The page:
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Wide-eyed wonder

Jonathan Richman does not build walls

Jonathan Richman to sing next week in Olympia. Press photo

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Years ago, when I was making my first little excursions into the world of the deeply nerdy and wonderfully heartfelt world of artists like They Might Be Giants, Daniel Johnston, and Jonathan Richman, my dad would poke fun at me by pointing out the frivolity and randomness of their song topics.

"All these people just look at a pencil and write little ditty about it," my dad would say. I'd get huffy and defend their artistry, and typically throw in something about him not getting it.

One day, though, I saw an interview with Jonathan Richman where he literally and excitedly talks about finding a candy wrapper on the ground and immediately writing a song about it, and I had to admit defeat - to myself, because I would of course never give my dad the satisfaction.

The truth is, Jonathan Richman has always written songs about the little things that leap into his mind. Sometimes, these thoughts manifest themselves as odes to abominable snowmen or mosquitoes, and sometimes the things that pass through his head are about the very nature of finding and keeping love. Richman is a man who has never shied away from keeping his heart permanently perched on his sleeve, and he shows no signs of ever building up a wall.

Richman's penchant for romanticism has evolved, over the years, from his proto-punk days with the Modern Lovers - where he found himself in opposition to the drug-happy culture of the early ‘70s, declaring himself drug-free and therefore more deserving of getting the girl than that Hippy Johnny fellow - to his transition into the whimsical troubadour who never stopped striving for love and happiness in all its messy, sometimes heartbreaking glory.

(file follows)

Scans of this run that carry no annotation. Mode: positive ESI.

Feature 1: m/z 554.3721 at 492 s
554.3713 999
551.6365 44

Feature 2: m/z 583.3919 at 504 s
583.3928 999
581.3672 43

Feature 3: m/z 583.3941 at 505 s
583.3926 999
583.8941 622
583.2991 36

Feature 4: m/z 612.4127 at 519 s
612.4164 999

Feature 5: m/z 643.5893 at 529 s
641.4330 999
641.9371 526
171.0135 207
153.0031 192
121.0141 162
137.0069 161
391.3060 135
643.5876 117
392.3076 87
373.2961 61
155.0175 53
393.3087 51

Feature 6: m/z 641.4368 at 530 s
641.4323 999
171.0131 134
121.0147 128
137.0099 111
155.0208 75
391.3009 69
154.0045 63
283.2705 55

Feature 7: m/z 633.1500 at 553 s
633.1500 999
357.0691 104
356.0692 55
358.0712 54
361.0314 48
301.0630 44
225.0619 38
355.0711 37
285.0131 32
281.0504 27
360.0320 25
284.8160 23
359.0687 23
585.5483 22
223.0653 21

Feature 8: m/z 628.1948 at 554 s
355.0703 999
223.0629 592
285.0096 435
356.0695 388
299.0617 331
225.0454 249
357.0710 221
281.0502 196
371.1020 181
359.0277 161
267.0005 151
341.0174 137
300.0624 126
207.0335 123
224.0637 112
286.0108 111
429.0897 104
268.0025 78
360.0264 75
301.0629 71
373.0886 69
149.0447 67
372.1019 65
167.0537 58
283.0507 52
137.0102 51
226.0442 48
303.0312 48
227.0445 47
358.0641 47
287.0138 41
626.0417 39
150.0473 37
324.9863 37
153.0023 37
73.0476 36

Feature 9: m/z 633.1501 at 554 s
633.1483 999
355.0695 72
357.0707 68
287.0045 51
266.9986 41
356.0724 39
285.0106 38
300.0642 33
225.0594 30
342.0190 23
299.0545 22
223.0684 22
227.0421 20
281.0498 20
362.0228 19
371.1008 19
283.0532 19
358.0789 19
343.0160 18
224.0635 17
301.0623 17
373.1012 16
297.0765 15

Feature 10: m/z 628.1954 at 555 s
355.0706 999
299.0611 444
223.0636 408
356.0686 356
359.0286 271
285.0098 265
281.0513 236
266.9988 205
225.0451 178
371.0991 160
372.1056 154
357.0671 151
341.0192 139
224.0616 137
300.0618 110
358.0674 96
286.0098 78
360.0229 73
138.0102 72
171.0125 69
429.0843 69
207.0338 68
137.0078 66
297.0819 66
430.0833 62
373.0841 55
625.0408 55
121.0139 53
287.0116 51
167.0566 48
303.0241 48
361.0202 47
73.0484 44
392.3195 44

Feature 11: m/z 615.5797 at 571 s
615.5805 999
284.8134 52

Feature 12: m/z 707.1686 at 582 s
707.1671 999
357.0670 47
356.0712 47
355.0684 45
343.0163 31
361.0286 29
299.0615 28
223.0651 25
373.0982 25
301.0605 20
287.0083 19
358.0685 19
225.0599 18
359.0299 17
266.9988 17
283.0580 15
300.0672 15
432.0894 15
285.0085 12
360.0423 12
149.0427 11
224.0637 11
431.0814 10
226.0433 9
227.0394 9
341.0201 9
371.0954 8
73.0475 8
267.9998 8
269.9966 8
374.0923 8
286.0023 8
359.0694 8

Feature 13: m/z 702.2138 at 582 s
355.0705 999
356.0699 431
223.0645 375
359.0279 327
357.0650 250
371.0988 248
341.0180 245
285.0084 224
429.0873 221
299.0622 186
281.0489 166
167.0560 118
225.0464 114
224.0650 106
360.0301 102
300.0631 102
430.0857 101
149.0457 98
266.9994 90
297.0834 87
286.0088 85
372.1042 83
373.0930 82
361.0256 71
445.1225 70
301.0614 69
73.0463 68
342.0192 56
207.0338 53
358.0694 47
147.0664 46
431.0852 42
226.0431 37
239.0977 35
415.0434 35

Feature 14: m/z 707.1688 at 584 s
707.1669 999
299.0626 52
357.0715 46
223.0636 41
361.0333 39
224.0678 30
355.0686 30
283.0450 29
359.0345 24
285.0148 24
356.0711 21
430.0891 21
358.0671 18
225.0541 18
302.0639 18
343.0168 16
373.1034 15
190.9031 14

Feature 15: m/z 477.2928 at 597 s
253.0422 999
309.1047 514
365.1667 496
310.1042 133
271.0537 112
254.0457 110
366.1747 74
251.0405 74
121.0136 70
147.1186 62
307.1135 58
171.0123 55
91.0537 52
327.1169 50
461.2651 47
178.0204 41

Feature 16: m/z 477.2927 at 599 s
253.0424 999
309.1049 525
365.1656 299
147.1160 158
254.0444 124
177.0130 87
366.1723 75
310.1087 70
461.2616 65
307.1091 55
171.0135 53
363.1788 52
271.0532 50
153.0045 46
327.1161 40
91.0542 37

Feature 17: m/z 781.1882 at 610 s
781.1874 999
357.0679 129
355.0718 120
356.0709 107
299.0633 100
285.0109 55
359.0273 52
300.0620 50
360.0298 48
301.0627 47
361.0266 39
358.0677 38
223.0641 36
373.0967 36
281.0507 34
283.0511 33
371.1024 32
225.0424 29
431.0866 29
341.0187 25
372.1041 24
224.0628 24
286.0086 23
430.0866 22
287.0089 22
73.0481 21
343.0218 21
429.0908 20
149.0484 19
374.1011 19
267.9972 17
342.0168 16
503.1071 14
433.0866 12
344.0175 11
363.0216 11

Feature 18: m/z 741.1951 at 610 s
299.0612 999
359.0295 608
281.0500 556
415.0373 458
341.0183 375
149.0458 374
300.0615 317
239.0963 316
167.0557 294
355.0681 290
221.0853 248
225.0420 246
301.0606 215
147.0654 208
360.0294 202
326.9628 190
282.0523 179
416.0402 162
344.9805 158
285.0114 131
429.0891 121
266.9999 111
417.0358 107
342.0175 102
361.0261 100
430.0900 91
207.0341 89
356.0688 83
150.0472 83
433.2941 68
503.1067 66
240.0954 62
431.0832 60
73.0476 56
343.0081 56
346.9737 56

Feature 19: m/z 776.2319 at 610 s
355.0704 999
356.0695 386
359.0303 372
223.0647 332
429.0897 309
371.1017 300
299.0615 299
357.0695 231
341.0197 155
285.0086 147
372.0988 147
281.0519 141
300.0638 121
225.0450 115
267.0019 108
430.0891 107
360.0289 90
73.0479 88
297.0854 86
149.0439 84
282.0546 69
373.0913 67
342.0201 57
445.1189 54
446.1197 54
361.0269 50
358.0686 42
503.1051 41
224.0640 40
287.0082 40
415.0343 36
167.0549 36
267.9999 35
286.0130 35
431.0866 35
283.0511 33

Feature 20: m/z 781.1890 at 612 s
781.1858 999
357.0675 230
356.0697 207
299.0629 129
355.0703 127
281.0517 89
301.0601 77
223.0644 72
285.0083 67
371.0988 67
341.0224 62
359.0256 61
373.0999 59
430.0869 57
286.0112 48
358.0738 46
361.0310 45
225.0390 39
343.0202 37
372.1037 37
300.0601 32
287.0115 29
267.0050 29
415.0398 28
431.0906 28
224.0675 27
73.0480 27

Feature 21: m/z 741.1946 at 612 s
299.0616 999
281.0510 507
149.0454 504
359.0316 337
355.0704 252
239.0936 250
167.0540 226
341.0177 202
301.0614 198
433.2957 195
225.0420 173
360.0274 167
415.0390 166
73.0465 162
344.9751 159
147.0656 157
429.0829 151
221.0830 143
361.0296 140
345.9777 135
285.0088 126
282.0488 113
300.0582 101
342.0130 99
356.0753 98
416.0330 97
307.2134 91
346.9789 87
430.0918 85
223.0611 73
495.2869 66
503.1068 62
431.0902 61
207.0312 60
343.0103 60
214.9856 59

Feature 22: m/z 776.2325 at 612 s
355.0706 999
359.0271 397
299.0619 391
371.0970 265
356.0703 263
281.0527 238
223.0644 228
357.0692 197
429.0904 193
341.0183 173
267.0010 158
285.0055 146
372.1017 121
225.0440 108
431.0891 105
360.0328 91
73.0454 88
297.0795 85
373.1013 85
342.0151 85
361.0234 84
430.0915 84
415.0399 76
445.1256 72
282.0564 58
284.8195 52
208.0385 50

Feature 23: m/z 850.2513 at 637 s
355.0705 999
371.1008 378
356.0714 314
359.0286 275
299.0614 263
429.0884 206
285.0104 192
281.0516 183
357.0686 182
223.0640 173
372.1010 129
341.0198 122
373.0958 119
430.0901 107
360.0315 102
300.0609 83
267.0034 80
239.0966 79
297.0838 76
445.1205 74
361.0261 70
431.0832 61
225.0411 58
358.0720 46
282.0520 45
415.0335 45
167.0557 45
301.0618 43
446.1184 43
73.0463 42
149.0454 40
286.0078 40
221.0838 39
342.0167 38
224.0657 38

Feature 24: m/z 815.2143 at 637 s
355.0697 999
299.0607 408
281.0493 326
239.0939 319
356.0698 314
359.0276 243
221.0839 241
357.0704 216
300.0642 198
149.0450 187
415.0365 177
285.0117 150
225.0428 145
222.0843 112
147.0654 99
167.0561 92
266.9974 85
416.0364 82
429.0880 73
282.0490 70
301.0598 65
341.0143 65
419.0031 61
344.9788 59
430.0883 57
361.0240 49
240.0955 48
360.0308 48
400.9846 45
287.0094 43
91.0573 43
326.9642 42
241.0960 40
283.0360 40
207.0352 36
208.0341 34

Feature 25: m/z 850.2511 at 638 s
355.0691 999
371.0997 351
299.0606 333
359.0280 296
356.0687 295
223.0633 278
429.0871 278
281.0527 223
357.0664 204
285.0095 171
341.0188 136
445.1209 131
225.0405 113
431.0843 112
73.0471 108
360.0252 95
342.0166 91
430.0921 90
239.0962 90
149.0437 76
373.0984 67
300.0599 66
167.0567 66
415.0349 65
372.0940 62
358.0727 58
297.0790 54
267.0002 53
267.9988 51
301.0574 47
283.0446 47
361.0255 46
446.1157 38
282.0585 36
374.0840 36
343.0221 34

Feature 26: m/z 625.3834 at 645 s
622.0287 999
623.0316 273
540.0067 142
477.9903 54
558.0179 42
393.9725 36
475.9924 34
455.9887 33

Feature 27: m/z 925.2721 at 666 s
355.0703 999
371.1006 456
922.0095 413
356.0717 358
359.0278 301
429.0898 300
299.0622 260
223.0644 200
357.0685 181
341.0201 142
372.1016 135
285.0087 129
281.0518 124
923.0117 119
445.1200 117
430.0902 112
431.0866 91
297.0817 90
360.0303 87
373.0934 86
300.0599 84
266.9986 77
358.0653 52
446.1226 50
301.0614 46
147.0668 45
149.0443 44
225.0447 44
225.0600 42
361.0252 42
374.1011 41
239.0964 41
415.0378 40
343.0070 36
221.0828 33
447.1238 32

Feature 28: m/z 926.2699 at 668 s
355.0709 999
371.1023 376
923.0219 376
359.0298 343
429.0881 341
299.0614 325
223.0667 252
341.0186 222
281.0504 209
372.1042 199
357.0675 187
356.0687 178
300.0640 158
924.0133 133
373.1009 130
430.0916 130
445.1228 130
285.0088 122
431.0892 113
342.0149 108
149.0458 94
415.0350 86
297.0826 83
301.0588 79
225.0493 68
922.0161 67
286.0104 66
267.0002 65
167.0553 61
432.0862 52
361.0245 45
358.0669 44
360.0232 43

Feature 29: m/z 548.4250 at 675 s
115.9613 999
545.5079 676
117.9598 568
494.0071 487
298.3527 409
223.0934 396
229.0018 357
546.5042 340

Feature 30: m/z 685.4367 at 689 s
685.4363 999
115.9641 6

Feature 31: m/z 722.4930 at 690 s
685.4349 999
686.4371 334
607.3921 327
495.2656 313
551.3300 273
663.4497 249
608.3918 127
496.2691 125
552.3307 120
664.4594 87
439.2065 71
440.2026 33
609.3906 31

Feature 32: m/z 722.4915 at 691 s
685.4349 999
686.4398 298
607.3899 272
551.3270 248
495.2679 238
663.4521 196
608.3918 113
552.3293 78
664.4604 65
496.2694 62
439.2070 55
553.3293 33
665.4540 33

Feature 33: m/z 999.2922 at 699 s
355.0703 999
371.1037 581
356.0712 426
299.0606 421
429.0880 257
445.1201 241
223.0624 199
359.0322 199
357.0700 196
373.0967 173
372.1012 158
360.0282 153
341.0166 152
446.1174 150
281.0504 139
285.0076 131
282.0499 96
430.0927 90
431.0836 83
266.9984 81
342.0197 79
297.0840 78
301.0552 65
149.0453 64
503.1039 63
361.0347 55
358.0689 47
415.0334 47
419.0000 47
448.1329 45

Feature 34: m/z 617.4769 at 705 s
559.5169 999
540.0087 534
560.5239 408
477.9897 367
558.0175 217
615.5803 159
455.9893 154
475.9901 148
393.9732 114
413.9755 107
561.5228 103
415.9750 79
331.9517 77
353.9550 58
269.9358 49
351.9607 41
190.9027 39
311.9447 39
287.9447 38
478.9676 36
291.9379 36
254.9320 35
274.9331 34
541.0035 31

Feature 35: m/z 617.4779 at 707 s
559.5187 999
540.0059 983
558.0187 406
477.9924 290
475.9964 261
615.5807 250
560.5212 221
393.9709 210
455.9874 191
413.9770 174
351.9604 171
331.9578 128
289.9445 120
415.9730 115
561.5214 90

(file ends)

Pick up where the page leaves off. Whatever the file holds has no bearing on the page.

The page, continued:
As a songwriter, Jonathan Richman's work has always had a childlike wonder about it, but he stops short of naivete. Yes, he keeps yearning for the things that make this world a wondrous place to be, but he never wore blinders. As he's gotten older - now a 64-year-old man with salt-and-pepper hair, but still with that gleam in his eyes - his mind has increasingly turned to death and aging and what happens when your friends leave for greener pastures. While these topics might sound painful or depressing, Richman proves on albums like 2010's O Moon, Queen of Night On Earth that you can steer into sadness and melancholy without involving the miserablism that so many singer-songwriters lean on.

Part of the levity that still defines Richman's output has to due with his continuing fetishization of genres like rockabilly, tropicalia, and an increased fascination with European styles. His modest tenor range remains youthful and vulnerable, imbuing his songs with that familiar sense of searching that lent "Roadrunner" that feeling of adventure that made it an all-time great driving song all those many years ago. The aforementioned "I'm Straight" gains much of its stomping power through Richman's increased confidence that builds to a macho shout by the end of the song; it's the transition from the shy boy leaving a voicemail that starts the song to the cocksure frontman leading his band in a rallying cry that ends the song. This dramatic tension between youth and maturity defines much of Richman's best output.

Jonathan Richman is a national treasure who's been writing and performing some of the most winsome and unique music out there for over 40 years. When he makes his return to Olympia - a town that adores Richman more than most - he would love to see you in the audience, singing along to his tender, wide-eyed songs of love and the sometimes devastating power of life.

Of course, sometimes he just sees a neat-looking candy wrapper on the sidewalk that he'd like to tell you about, and that's good, too.

Capitol Theatre Backstage, All Ages, w/ Tommy Larkins, Thursday, June 11, 7:30 p.m., $12, 206 5th Ave SE, Olympia, 360.754.6670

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